Spousal programmes help trailing partners of expats relocating to Switzerland

Published:  6 Oct at 6 PM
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Switzerland is a favourite for expat finance professionals for its pay scales and career-boosting opportunities, but unhappy spouses and families can lead to assignment failure.

According to a recent survey, Switzerland does a less than successful job of making spouses and families of expat professionals feel at home and welcome. Work in the small, undeniably beautiful and extremely wealthy country is a sought-after assignment for ambitious professionals in the financial sector, but the problems facing trailing spouses and children can wreck even the best thought-out plans.

Language is a serious problem, as Switzerland has no less than four official languages – German, Italian, French and Romansh – and although English is spoken in business circles, it’s not so common in everyday day life. The existence of several dialects doesn’t help, neither does the off-putting Swiss education and childcare system. However tempting a hefty pay check may be, the difficulty of getting and maintaining a family-style social life fall hard on partners and children.

Even the considerable advantages for expat professionals relocating here, including good healthcare, political stability and security for workers from overseas, don’t impact strongly on trailing spouses and families unless a medical emergency occurs. Political stability doesn’t compensate for the loss of wider family members, long-term friends and a familiar environment. The effect that disenchanted spouses can have on their husbands and their careers in Switzerland is serious and very real.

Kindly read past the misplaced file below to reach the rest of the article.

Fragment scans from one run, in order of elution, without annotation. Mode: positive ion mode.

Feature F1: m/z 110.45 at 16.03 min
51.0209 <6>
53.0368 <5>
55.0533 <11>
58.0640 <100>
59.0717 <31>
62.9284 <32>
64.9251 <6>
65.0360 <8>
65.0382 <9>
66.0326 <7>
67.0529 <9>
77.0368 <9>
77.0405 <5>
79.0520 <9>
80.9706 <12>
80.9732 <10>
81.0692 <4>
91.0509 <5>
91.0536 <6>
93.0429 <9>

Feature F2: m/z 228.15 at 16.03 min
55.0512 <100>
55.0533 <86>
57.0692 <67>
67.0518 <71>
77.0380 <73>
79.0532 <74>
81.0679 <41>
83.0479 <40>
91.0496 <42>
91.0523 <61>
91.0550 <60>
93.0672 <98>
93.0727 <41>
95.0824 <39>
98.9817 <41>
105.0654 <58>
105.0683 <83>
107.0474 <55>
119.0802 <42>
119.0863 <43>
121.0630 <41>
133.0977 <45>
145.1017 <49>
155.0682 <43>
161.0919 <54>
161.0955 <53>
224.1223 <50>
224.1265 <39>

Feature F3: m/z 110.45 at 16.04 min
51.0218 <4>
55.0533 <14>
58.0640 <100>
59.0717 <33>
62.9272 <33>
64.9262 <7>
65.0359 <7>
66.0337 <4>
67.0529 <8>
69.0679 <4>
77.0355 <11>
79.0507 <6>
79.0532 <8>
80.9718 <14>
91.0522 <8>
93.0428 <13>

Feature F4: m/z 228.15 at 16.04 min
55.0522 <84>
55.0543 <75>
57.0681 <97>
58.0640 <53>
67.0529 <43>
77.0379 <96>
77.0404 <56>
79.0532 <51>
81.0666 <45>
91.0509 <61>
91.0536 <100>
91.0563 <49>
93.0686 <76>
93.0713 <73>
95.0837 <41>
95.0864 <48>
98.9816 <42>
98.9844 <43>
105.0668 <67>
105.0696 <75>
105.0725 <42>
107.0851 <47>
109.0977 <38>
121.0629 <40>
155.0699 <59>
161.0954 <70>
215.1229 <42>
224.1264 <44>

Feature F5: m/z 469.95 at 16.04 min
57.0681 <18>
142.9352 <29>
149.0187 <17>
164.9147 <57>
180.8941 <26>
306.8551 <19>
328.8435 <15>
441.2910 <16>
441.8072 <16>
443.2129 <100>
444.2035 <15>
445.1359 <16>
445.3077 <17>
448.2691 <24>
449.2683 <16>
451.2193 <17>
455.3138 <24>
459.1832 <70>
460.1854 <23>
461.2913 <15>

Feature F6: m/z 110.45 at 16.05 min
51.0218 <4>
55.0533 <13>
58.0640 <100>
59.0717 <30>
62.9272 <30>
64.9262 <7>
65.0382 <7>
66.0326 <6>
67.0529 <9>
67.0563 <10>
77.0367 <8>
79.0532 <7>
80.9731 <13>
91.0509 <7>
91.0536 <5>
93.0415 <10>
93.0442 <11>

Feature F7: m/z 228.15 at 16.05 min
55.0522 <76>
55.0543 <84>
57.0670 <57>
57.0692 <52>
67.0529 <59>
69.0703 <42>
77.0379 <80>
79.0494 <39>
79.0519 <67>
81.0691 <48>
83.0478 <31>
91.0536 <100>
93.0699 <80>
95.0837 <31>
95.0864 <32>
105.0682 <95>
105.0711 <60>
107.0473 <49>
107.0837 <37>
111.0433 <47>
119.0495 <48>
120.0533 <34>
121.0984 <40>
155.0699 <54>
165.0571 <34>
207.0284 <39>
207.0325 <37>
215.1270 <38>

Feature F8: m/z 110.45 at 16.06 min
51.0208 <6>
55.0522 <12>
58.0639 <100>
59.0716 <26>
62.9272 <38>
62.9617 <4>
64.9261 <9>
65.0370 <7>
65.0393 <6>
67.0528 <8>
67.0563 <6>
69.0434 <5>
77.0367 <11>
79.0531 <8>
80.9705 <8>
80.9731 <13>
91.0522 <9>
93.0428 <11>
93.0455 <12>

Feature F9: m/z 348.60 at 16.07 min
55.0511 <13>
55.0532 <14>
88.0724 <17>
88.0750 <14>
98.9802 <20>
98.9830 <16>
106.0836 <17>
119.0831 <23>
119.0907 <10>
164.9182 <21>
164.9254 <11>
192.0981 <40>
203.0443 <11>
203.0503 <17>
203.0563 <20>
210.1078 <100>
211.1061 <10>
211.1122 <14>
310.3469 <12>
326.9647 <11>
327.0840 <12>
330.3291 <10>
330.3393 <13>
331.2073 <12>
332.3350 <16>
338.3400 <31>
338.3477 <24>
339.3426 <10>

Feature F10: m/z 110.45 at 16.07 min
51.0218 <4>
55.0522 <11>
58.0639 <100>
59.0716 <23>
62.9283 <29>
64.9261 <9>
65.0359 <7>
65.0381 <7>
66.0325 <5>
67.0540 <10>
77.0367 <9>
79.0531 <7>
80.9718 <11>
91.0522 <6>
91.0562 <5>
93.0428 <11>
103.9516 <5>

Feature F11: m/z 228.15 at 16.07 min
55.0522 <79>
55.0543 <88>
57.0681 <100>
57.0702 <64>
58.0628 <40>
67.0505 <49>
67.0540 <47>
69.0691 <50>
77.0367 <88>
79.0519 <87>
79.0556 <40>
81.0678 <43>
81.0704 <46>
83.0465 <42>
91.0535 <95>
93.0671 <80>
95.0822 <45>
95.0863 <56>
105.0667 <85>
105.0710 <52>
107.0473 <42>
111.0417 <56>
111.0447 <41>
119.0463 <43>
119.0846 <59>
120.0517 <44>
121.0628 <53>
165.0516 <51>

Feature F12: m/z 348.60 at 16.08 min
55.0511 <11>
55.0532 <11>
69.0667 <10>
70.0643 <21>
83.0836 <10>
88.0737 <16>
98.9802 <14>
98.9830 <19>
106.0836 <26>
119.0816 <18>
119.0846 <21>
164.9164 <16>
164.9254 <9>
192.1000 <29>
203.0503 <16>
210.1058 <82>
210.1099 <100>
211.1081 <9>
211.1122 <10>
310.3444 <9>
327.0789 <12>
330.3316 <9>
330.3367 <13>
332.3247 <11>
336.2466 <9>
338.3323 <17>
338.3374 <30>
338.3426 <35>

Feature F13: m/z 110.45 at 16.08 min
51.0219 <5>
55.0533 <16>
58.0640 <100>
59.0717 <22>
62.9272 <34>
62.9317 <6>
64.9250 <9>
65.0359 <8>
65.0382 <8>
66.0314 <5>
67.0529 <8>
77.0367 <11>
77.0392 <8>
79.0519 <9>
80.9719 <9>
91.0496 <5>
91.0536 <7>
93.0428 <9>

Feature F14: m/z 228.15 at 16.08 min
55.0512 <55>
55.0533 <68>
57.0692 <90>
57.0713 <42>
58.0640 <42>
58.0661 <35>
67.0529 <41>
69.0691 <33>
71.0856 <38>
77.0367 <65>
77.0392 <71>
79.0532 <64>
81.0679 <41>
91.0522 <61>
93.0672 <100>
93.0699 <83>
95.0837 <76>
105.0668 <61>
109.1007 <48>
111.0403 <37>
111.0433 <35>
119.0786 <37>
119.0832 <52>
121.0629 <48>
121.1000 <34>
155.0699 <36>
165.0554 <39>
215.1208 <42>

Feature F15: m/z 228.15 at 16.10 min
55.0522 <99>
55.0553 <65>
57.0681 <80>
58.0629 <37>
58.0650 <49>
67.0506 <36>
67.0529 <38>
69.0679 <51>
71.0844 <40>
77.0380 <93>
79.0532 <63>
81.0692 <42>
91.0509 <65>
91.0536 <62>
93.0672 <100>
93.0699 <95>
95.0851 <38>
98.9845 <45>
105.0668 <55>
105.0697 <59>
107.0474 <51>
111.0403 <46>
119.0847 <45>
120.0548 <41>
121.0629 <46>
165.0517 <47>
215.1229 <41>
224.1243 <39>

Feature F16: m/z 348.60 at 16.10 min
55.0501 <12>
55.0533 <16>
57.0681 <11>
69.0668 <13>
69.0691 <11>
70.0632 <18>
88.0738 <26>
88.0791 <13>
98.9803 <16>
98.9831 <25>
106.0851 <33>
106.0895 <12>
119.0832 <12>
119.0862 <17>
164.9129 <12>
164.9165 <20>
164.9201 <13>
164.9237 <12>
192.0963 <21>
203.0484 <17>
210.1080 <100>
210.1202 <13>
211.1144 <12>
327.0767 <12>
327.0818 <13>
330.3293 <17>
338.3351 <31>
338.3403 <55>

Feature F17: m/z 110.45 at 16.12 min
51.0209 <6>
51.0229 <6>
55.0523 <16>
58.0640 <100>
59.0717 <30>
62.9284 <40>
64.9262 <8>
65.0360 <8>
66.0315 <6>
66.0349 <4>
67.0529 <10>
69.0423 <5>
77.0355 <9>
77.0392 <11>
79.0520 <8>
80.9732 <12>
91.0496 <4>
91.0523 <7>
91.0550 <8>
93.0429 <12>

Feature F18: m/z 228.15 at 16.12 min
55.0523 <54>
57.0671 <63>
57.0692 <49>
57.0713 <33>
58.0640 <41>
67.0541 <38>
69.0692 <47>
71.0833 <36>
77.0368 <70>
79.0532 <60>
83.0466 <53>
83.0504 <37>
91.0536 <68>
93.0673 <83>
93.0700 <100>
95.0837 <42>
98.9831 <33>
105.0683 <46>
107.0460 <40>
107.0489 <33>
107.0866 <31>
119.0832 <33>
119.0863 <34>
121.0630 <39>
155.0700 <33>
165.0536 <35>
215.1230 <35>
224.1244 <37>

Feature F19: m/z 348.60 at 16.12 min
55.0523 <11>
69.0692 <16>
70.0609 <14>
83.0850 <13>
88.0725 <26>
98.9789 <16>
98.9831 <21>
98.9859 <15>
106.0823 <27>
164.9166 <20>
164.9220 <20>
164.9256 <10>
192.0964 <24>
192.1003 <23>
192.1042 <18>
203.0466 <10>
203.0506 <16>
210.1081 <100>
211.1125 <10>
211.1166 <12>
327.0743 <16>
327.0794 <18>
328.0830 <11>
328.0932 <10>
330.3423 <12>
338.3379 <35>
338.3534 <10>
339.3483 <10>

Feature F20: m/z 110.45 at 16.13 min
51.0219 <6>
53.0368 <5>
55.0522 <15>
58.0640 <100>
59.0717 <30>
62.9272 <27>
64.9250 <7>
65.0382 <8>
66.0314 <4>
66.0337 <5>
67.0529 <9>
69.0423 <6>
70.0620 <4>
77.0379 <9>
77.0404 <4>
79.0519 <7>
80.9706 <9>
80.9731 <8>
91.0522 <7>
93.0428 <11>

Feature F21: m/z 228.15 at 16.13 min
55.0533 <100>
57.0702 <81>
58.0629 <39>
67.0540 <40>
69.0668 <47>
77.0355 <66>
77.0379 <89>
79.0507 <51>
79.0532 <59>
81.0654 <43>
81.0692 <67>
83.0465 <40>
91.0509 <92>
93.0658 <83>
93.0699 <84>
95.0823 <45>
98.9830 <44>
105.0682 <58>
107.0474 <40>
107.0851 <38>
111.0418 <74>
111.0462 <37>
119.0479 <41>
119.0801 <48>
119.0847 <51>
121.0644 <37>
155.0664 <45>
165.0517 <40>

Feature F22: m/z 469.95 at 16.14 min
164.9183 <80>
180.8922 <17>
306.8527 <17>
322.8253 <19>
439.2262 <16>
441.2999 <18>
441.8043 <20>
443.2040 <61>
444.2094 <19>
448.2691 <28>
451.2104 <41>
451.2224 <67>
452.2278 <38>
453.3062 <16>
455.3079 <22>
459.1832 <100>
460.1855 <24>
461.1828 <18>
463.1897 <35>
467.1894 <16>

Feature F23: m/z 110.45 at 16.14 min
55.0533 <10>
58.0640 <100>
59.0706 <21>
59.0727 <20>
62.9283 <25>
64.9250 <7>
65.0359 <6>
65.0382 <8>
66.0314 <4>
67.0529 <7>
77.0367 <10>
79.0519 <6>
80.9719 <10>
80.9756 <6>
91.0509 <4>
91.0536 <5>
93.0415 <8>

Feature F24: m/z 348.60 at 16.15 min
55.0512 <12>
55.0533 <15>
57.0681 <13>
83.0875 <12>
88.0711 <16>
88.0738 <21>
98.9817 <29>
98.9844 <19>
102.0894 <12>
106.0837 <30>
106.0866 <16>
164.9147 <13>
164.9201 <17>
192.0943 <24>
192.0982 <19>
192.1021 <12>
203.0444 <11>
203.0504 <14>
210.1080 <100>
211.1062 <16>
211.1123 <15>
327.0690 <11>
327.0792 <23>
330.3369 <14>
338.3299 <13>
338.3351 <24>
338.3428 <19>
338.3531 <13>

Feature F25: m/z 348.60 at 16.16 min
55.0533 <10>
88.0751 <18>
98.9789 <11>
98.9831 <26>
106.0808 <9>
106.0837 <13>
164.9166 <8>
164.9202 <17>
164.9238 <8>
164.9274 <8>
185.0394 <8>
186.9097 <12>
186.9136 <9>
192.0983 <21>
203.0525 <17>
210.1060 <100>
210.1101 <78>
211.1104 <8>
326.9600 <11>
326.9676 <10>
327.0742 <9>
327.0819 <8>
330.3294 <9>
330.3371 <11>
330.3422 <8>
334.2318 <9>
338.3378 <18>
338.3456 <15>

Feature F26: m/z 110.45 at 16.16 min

Many larger companies operating in Switzerland as well as in their home countries have realised the importance of ensuring partners and families are adjusting well to their changing circumstances. A number are now working with human resources firms offering spousal programmes in the hope that integration of families as well as the expat professionals themselves will result in a successful relocation.

The importance of helping executive-level workers' partners realise they can make positive rather than negative contributions to the well-being of their husbands and the entire family is now understood, with such programmes making the difference between a successful or failed expat assignment. It’s in no-one’s interest to admit taking an assignment was a bad move and, for the company itself, it’s simply bad economics due to recruiting and relocation costs.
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